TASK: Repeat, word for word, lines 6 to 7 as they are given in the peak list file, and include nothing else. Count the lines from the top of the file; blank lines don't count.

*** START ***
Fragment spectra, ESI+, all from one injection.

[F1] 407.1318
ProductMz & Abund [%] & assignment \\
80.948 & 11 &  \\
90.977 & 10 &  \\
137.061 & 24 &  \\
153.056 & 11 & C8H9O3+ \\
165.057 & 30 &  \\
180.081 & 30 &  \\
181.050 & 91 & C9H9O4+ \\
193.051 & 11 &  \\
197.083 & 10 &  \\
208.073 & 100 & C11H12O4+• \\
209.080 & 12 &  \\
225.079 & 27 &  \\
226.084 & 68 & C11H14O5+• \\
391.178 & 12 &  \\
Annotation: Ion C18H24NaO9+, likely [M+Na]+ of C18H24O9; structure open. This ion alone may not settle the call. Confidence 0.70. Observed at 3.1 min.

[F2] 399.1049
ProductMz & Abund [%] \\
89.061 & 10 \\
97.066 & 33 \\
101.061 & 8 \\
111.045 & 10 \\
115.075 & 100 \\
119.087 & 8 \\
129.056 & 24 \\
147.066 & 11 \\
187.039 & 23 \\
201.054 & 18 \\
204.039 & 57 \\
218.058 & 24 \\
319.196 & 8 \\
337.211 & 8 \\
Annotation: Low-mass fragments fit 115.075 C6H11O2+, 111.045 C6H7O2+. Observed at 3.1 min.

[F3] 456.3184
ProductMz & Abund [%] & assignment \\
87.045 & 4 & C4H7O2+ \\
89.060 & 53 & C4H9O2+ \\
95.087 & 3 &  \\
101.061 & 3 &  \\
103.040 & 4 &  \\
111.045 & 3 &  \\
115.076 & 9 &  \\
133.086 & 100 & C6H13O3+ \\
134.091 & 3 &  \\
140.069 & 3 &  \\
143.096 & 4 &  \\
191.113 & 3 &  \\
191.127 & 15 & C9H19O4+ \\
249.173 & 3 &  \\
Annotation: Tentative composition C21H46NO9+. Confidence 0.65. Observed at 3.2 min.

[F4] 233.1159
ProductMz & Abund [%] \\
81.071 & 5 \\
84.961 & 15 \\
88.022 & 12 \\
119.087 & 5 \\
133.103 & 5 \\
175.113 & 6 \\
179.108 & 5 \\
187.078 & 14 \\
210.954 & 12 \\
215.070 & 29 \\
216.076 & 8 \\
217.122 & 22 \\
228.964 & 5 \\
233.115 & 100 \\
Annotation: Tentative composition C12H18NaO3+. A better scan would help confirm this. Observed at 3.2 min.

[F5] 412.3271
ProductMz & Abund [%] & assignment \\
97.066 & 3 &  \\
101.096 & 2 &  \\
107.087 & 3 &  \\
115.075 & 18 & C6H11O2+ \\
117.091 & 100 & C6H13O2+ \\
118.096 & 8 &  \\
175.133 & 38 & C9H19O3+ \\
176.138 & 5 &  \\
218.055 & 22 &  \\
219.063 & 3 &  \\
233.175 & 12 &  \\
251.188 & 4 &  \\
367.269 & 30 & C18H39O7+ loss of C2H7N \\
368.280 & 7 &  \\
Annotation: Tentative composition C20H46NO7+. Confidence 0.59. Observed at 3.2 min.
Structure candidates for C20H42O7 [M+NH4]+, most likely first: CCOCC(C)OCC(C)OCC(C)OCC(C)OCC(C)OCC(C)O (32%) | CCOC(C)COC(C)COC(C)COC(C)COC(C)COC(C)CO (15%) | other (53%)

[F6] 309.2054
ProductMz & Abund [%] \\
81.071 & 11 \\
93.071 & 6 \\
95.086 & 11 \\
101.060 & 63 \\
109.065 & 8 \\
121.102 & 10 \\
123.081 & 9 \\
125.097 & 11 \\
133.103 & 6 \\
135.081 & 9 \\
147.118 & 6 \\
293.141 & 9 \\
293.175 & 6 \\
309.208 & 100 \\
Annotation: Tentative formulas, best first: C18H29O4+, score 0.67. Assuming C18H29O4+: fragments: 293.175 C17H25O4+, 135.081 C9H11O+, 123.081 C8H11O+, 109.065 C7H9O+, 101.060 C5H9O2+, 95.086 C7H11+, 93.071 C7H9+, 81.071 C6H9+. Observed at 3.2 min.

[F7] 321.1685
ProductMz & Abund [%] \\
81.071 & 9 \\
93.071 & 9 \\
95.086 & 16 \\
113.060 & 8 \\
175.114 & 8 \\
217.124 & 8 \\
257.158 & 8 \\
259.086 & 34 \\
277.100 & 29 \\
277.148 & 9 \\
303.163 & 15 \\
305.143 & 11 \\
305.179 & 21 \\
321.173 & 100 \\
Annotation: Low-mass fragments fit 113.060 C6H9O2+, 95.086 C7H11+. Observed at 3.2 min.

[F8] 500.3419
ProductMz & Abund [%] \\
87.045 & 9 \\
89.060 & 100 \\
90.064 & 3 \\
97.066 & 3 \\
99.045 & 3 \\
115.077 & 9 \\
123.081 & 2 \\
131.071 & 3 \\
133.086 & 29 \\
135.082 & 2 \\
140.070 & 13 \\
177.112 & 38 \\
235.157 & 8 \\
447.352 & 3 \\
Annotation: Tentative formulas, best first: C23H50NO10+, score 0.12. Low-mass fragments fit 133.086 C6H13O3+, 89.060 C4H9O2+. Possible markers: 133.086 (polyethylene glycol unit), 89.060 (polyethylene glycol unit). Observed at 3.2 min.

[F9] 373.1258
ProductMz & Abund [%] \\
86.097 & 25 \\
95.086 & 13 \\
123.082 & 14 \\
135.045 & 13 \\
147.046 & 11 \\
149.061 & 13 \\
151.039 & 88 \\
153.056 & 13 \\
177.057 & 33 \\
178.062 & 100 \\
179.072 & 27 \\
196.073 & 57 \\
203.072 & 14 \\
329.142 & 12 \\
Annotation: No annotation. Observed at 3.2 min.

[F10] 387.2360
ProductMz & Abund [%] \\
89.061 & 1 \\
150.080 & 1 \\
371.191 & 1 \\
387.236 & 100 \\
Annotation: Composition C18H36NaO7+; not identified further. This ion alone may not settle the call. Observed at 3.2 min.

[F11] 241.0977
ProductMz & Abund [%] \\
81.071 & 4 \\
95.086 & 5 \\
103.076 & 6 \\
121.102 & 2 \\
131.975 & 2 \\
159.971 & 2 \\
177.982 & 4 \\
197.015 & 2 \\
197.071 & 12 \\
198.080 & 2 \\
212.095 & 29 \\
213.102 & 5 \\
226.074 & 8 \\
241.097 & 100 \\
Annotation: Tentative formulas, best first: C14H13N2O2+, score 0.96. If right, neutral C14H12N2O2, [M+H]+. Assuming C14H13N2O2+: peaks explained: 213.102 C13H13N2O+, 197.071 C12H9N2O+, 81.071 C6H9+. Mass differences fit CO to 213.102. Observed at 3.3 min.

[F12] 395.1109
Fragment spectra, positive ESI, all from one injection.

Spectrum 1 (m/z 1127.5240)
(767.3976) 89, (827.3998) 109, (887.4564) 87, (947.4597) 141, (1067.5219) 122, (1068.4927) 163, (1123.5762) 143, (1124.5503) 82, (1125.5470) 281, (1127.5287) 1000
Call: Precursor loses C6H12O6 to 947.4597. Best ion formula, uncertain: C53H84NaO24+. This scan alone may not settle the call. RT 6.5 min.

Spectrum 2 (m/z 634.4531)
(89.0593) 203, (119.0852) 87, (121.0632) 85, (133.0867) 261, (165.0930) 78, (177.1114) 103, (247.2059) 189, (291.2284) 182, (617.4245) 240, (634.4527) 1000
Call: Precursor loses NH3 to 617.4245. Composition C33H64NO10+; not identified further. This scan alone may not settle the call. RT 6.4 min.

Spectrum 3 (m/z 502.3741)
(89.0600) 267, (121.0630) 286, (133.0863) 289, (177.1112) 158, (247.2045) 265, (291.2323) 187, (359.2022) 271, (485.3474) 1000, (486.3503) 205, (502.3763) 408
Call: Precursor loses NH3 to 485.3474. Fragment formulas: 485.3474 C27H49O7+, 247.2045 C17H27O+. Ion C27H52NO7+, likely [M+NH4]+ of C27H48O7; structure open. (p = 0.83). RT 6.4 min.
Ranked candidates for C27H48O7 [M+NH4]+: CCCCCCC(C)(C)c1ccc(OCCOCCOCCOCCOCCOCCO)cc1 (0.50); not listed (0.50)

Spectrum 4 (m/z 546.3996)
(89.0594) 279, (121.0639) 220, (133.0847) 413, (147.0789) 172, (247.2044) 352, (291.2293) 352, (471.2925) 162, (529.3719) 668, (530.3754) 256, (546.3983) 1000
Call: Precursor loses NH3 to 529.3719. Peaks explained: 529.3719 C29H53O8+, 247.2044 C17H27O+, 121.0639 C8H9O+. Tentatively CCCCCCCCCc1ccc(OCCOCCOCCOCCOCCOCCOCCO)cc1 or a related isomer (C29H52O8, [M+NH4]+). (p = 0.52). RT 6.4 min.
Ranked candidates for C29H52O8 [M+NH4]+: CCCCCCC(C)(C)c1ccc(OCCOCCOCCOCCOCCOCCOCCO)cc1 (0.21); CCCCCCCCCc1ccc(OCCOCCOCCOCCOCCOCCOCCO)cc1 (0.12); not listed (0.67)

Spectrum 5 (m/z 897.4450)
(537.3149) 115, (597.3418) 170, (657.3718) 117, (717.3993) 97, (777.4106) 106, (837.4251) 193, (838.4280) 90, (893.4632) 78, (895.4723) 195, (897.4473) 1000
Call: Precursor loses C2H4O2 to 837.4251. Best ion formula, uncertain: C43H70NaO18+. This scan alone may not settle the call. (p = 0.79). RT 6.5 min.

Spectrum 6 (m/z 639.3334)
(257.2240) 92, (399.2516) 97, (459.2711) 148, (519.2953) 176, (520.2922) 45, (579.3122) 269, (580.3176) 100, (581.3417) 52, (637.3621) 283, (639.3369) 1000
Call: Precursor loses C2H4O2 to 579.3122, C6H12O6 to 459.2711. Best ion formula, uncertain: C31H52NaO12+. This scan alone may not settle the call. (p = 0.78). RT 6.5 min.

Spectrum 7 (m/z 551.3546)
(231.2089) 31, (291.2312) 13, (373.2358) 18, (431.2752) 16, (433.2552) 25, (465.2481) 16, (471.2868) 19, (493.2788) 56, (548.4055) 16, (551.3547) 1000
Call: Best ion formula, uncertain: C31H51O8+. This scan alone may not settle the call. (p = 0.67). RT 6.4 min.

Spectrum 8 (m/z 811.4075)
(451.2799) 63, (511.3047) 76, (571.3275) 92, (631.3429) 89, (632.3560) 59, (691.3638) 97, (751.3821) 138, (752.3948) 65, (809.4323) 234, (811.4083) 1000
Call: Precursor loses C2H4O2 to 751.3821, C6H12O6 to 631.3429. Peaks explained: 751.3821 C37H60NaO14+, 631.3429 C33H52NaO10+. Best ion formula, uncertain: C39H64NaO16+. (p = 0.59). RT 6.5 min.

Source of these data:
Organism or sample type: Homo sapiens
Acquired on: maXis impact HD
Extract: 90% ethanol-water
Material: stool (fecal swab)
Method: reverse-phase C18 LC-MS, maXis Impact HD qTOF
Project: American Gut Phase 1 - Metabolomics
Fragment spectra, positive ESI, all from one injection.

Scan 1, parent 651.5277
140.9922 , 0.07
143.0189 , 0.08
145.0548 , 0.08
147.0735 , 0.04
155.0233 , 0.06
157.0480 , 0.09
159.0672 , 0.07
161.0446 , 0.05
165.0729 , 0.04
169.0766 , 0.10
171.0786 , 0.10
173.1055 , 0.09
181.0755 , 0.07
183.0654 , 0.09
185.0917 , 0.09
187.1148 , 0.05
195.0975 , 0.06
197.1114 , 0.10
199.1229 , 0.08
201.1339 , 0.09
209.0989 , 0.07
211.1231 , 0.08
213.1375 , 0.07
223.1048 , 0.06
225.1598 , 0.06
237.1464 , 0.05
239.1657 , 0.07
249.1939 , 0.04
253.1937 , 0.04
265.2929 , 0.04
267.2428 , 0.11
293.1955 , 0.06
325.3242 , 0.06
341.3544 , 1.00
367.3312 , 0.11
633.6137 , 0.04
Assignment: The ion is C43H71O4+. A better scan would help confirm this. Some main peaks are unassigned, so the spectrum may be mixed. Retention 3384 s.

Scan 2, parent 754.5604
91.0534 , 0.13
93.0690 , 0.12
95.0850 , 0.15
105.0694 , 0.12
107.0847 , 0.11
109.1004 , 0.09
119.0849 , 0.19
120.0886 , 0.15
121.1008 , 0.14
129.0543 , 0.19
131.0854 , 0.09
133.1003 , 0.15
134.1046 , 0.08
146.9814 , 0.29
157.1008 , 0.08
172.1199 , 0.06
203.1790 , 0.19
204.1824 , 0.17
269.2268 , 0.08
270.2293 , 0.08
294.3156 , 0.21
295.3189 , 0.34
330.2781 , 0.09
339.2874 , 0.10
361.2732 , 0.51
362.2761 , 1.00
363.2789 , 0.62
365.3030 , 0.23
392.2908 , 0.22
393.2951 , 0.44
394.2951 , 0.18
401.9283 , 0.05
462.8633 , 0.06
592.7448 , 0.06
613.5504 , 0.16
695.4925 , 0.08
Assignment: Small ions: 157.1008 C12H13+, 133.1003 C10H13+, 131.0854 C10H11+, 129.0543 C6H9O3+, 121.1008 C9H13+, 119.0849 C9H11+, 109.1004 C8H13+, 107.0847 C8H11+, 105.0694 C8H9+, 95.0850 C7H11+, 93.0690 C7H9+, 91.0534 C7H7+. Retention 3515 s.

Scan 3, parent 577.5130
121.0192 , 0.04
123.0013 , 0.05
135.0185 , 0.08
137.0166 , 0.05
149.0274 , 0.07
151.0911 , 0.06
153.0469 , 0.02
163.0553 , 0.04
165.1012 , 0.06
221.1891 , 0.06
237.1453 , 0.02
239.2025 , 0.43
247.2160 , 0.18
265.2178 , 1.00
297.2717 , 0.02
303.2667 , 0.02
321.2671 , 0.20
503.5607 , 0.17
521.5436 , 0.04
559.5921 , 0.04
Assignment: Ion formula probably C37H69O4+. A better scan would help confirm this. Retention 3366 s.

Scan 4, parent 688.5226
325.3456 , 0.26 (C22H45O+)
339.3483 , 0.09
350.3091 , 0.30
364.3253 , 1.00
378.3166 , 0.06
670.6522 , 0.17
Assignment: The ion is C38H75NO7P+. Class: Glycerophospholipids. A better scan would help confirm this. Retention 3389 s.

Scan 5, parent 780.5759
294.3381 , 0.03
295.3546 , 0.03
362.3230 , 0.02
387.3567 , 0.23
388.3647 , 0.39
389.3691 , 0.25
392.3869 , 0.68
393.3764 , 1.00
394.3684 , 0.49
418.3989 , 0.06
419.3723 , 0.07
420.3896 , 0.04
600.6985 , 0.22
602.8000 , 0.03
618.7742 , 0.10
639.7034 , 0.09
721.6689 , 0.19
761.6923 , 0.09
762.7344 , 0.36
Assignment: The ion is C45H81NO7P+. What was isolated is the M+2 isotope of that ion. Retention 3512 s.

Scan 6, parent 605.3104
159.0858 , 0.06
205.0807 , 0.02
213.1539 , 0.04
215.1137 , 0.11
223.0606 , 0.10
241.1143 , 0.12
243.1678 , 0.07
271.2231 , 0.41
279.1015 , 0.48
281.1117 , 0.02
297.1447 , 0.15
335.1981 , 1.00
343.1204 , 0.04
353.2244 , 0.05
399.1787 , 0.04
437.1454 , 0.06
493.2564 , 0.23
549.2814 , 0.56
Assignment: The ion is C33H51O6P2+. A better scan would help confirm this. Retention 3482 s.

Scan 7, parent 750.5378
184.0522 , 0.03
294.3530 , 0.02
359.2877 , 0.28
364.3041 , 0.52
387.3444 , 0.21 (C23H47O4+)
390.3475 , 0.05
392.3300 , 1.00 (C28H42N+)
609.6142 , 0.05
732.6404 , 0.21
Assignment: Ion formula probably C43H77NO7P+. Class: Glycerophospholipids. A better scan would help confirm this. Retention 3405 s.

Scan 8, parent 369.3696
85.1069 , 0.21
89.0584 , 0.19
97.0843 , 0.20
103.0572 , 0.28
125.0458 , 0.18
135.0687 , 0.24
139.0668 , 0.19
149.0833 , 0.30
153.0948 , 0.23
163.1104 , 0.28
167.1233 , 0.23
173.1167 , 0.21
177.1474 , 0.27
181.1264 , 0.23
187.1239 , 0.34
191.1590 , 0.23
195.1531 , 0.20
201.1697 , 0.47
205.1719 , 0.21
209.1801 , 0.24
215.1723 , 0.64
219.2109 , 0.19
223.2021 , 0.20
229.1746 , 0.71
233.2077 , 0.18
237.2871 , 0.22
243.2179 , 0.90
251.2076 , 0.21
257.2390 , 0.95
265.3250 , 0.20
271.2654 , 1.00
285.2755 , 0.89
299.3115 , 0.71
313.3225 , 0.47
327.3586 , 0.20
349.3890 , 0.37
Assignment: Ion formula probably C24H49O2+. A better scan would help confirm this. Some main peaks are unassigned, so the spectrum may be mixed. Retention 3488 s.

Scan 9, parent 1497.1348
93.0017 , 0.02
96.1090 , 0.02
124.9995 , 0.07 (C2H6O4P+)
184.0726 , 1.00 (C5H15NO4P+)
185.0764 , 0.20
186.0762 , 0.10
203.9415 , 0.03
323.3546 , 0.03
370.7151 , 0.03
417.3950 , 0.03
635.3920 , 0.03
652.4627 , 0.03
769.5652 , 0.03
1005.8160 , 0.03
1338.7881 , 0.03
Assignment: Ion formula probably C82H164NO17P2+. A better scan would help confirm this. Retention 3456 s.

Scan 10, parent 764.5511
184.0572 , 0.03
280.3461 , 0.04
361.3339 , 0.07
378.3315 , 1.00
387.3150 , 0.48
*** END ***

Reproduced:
137.061 & 24 &  \\
153.056 & 11 & C8H9O3+ \\